If you’re looking for a knee replacement, you might want to steer clear of Minnesota, Wisconsin, North Dakota and New Hampshire.
The cost of knee replacements there range on average from $38,883 to $40,600, with New Hampshire the most expensive.
Better places to shop are Arizona, Florida, Maryland and Tennessee, where the price tags for knee replacements range on average from $27,989 to $30,225.
Related: The Big Medicare Mystery—Why the Same Services Cost Double in Some Areas?
There are other bargains to be had in these four states, including cataract removals ($2,422 to $2,978) and pregnancy ultra sounds ($201 to $275). Those same procedures would cost double or triple in Alaska, Minnesota, New Hampshire, North Dakota and Wisconsin, which rank among the priciest states.
These and scores of other state and regional medical cost comparisons are contained in Health Care Cost Institute's new study which analyzed three billion medical claims from Aetna, Humana and UnitedHealthcare during 2012 and 2013 – or about a quarter of the entire commercially insured market.
A few years back the groundbreaking Dartmouth Institute for Health Policy and Clinical Practice study found significant variations in spending in the Medicare program from state to state and even among cities in the same state. This latest report is important because it focuses instead on the commercial health insurance market and reflects the prices actually paid to hospitals and doctors – and not simply the list prices for those services, which often are reduced.
“With the need to better understand variation in commercial prices and the scale and scope of these available data, HCCI has produced this report on the state-level variation in average prices paid for common health care services,” the report stated.
The comprehensive report found that employers and health care insurance companies in the commercial markets pay strikingly varied costs for the same procedures depending on where the patients reside. David Newman, executive director of the Health Care Cost Institute, who headed the study, told Modern Healthcare, “As we think about policy responses to try and rein in increases to healthcare prices, the responses are going to have to be nuanced.”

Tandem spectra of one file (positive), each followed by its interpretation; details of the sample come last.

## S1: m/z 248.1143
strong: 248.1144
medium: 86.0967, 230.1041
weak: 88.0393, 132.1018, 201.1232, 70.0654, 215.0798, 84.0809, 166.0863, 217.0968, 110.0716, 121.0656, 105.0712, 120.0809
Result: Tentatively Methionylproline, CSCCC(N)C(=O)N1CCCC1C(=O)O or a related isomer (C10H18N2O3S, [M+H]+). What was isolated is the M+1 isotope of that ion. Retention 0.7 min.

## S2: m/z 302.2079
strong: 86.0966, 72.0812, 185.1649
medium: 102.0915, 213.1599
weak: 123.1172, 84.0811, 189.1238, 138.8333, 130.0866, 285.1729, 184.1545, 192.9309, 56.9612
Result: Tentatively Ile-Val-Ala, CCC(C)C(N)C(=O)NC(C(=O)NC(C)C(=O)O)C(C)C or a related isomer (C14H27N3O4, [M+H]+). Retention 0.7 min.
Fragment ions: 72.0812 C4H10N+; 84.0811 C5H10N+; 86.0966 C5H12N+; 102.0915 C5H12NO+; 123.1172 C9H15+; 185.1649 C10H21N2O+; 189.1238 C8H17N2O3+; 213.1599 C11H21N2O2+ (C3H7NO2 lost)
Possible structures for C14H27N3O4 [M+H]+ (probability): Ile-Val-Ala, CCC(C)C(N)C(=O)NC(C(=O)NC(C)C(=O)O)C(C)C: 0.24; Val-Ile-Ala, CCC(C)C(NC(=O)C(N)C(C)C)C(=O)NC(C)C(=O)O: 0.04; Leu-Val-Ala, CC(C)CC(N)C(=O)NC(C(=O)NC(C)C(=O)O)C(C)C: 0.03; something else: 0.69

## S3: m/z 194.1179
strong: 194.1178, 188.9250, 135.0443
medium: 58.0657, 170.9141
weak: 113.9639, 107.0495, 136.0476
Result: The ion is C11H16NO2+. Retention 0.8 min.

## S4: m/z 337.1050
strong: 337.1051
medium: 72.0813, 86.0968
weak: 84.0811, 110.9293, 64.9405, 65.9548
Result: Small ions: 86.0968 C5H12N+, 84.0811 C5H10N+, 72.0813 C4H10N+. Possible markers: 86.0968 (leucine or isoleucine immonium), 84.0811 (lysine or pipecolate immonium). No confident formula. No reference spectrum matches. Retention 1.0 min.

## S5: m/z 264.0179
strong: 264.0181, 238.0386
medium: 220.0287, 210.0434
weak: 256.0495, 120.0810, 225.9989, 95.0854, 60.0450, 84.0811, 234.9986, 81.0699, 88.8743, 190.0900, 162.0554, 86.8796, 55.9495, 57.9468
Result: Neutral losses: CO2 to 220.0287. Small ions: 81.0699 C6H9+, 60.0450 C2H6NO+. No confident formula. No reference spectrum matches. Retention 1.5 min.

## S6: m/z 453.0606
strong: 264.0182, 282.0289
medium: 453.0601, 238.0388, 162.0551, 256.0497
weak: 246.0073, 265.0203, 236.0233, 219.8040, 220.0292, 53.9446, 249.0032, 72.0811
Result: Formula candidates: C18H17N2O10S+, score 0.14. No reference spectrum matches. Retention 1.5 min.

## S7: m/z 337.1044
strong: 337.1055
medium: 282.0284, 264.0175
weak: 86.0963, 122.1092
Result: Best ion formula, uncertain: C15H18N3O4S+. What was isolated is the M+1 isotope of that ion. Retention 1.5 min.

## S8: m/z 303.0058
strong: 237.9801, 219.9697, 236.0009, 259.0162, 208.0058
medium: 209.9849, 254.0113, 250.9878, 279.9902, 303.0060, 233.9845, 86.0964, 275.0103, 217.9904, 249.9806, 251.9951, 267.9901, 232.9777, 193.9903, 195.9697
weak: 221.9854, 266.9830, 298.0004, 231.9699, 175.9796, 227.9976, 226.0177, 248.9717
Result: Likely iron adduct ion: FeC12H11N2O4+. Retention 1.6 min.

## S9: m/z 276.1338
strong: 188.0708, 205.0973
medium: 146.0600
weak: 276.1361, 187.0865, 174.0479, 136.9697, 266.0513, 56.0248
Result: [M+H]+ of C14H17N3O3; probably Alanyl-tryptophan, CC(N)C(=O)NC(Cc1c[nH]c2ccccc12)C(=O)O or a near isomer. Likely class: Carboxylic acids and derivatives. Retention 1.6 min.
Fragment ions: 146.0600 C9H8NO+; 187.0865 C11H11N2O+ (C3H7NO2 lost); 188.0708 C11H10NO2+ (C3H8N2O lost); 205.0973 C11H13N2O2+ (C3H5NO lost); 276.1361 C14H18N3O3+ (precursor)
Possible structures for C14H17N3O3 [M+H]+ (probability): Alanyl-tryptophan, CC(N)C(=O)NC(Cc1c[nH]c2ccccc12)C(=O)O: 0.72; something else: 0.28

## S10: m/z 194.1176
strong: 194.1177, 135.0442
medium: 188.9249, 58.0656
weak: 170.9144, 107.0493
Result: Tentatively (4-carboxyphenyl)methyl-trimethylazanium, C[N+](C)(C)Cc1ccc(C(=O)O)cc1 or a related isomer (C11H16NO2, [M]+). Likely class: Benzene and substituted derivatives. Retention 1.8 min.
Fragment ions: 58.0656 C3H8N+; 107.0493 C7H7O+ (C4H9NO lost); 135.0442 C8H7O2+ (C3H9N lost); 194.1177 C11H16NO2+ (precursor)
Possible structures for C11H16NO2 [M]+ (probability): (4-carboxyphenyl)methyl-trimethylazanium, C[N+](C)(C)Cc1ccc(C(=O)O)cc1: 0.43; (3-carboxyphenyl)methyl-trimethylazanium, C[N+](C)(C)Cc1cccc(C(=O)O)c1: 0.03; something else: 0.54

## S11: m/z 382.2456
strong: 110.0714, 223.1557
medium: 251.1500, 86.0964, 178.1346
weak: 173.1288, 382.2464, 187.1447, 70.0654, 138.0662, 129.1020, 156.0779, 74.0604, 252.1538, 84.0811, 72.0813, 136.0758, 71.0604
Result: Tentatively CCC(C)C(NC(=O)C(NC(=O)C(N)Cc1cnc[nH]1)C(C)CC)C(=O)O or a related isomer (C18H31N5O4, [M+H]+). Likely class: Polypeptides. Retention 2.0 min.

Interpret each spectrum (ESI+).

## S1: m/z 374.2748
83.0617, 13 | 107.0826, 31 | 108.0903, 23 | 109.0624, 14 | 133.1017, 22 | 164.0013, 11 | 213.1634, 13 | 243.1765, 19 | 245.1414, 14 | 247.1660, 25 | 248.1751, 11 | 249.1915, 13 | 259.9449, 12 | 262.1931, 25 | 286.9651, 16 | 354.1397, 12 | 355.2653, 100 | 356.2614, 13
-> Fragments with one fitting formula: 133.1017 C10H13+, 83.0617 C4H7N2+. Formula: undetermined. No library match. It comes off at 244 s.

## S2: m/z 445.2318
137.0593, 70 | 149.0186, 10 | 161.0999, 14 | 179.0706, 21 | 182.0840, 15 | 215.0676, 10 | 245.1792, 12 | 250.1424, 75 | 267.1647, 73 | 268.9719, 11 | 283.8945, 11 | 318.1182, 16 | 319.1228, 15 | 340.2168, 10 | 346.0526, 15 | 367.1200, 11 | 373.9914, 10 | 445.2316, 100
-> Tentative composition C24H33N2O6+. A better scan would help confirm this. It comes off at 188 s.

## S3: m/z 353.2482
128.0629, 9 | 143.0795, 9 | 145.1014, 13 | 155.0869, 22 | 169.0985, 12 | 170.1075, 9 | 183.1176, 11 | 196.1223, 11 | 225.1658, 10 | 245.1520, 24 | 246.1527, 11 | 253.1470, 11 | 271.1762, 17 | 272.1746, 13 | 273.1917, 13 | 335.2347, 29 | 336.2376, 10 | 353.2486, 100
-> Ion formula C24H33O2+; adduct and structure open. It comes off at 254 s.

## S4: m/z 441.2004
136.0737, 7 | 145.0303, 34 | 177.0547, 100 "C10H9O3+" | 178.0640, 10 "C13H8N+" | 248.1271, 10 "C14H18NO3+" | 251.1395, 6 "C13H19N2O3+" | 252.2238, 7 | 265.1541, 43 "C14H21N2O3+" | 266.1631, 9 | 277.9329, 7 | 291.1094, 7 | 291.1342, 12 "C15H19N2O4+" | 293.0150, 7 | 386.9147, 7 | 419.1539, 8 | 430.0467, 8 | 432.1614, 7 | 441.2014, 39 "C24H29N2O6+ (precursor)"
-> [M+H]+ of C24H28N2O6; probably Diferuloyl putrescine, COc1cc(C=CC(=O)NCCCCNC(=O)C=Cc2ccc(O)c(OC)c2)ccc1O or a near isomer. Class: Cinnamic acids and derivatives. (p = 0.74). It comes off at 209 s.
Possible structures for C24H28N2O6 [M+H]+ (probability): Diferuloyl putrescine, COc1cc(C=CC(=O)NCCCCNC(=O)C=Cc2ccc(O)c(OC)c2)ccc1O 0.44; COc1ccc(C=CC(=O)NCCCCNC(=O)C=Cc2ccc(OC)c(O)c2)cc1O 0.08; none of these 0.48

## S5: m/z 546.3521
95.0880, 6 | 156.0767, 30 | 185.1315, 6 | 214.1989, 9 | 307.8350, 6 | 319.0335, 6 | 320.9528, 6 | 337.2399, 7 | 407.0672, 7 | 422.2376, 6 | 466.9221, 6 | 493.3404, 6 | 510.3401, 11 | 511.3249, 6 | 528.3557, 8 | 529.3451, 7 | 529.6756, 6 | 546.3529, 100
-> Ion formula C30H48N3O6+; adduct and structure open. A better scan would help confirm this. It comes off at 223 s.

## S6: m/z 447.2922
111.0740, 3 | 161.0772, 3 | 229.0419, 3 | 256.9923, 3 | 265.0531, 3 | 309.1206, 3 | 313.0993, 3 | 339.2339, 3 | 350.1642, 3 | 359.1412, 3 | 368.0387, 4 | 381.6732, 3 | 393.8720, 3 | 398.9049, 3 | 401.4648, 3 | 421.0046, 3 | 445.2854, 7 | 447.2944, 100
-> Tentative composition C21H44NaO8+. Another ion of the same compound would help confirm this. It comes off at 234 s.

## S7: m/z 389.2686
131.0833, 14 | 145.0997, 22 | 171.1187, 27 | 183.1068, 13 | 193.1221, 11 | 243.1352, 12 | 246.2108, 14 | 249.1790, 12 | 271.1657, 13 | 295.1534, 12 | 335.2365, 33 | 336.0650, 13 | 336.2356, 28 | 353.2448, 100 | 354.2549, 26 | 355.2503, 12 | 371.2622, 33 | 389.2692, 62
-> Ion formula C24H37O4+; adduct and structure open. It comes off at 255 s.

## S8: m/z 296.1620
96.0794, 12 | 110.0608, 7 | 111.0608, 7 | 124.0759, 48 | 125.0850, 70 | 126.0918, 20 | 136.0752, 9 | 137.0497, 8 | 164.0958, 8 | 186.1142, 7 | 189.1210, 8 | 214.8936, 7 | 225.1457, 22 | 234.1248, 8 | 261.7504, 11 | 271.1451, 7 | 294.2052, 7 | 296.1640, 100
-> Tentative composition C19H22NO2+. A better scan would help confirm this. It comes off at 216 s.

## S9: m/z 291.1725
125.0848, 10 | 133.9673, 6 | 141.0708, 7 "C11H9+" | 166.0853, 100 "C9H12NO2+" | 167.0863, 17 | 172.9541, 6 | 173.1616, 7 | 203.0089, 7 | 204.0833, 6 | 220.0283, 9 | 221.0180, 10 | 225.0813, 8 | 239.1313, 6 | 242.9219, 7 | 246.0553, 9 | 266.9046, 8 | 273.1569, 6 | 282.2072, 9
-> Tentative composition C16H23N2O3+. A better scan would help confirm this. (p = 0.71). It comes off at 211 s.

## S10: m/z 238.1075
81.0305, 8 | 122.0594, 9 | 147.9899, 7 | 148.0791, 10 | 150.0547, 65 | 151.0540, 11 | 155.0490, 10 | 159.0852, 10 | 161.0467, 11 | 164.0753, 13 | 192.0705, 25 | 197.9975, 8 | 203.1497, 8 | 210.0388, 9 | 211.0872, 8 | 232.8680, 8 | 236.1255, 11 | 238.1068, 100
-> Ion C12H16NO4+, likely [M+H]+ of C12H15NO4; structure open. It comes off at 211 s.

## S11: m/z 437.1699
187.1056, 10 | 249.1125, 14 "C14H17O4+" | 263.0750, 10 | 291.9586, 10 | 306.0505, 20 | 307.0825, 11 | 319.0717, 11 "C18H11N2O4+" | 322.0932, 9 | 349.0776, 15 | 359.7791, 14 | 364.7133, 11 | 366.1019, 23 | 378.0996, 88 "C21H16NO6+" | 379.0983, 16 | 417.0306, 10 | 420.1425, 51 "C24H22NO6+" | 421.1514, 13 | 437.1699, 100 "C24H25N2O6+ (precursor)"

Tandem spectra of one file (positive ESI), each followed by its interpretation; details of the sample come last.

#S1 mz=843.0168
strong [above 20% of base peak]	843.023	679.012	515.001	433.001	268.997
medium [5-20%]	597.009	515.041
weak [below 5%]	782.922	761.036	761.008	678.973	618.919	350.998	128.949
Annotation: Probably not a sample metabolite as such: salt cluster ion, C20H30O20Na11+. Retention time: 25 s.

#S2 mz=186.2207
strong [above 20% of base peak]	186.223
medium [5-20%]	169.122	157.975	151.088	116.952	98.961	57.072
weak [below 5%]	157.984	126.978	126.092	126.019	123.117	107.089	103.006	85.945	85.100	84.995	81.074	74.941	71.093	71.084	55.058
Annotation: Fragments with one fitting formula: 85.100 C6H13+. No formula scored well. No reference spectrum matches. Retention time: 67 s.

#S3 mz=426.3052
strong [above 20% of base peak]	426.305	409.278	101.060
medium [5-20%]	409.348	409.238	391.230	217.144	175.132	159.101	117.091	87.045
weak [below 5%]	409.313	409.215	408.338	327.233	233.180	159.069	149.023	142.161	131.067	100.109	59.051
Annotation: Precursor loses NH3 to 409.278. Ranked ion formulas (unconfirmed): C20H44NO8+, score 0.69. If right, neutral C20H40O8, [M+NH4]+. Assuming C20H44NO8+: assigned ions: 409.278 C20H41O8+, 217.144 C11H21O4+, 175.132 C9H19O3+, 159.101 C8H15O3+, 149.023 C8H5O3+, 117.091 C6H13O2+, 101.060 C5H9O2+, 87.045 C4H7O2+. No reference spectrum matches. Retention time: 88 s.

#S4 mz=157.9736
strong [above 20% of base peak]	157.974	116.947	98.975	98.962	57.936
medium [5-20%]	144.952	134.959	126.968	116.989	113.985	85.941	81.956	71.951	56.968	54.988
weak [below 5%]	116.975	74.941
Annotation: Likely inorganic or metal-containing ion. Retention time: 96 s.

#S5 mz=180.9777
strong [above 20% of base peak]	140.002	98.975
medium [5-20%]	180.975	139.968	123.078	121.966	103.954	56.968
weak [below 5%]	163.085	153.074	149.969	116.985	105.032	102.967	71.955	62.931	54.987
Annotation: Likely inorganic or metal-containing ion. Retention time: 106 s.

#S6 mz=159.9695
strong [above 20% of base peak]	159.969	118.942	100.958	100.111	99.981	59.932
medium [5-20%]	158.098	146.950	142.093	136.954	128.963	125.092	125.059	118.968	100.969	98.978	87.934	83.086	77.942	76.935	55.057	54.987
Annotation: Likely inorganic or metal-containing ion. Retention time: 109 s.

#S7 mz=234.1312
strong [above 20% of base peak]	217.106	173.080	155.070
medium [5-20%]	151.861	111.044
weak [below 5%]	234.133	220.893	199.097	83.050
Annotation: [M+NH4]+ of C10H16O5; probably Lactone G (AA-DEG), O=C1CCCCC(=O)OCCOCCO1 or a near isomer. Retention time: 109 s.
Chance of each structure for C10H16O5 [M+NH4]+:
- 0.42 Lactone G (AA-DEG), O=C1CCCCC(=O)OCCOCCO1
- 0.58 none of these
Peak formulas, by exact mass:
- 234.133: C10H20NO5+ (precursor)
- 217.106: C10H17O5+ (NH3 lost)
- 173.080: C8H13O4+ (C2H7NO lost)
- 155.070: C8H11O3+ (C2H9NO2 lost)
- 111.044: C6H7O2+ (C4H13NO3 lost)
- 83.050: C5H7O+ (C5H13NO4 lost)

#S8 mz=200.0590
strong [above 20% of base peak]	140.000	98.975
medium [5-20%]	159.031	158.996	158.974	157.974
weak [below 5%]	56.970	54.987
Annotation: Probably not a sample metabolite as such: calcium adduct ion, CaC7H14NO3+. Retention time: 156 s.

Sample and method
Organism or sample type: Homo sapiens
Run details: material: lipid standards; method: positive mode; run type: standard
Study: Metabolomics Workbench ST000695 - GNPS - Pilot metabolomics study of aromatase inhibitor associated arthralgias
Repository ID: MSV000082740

The study calculated the national average price for 242 common services—everything from lab tests and x-rays to diabetes evaluation, urinary tract infections and breast biopsies — and then showed how much individual state averages varied from those national figures and from other states.
For instance, the average tonsil removal in West Virginia costs at least 47 percent more than the same procedure in neighboring Maryland, according to the report. The average price for a pregnancy ultrasound in Cleveland was $522, while just 60 miles down the road in Canton, Ohio, the average charge was $183, as Modern Healthcare noted.
Yet there were notable bi-coastal price similarities between two of the nation’s largest states, New York and California. Cataract eye surgery costs roughly $3,200 in both states; pregnancy ultra sounds go for between $247 and $275, while knee replacements run from an average of $36,216 in New York to $39,865 in California.
While the cost of U.S. health care has risen over the past couple of years, the Obama administration has been pressing for changes in Medicare through the Affordable Care Act to “bend the cost curve.” Administration officials hope to achieve this by moving from traditional and costly “fee for service” to a more “value based” system that rewards doctors and hospitals for good outcomes rather that the volume of business they do.
Indeed, the Centers for Medicare and Medicaid Services (CMS) on Wednesday unveiled its first formal proposed rule for how to go about linking Medicare provider payments to the quality of patient care rendered. However, the commercial market has relied on providers and insurers to reform on their own, and there has been less progress made on this front.
Medical fees and charges in the commercial market have tended to span the gamut, largely depending on the local cost of living, the availability of health care services, transparency in pricing and other factors.
The authors of the new report said they did not attempt to identify the underlying causes of price variation from state to state. Nor does the study offer any insights into the “acceptable or unacceptable level of variation in prices.”
However, Newman said that geography – and the related issue of access to medical services – obviously plays an important role in that variation. “Everything in Alaska, other than snow, is more expensive than elsewhere in the country,” Newman told Modern Healthcare. Moreover, variations in housing, rent and salaries might justify differing healthcare prices.
Nevertheless, medical tourists may find a better deal for that hip replacement in another state, or even in their own hometown, if they bother to read the report.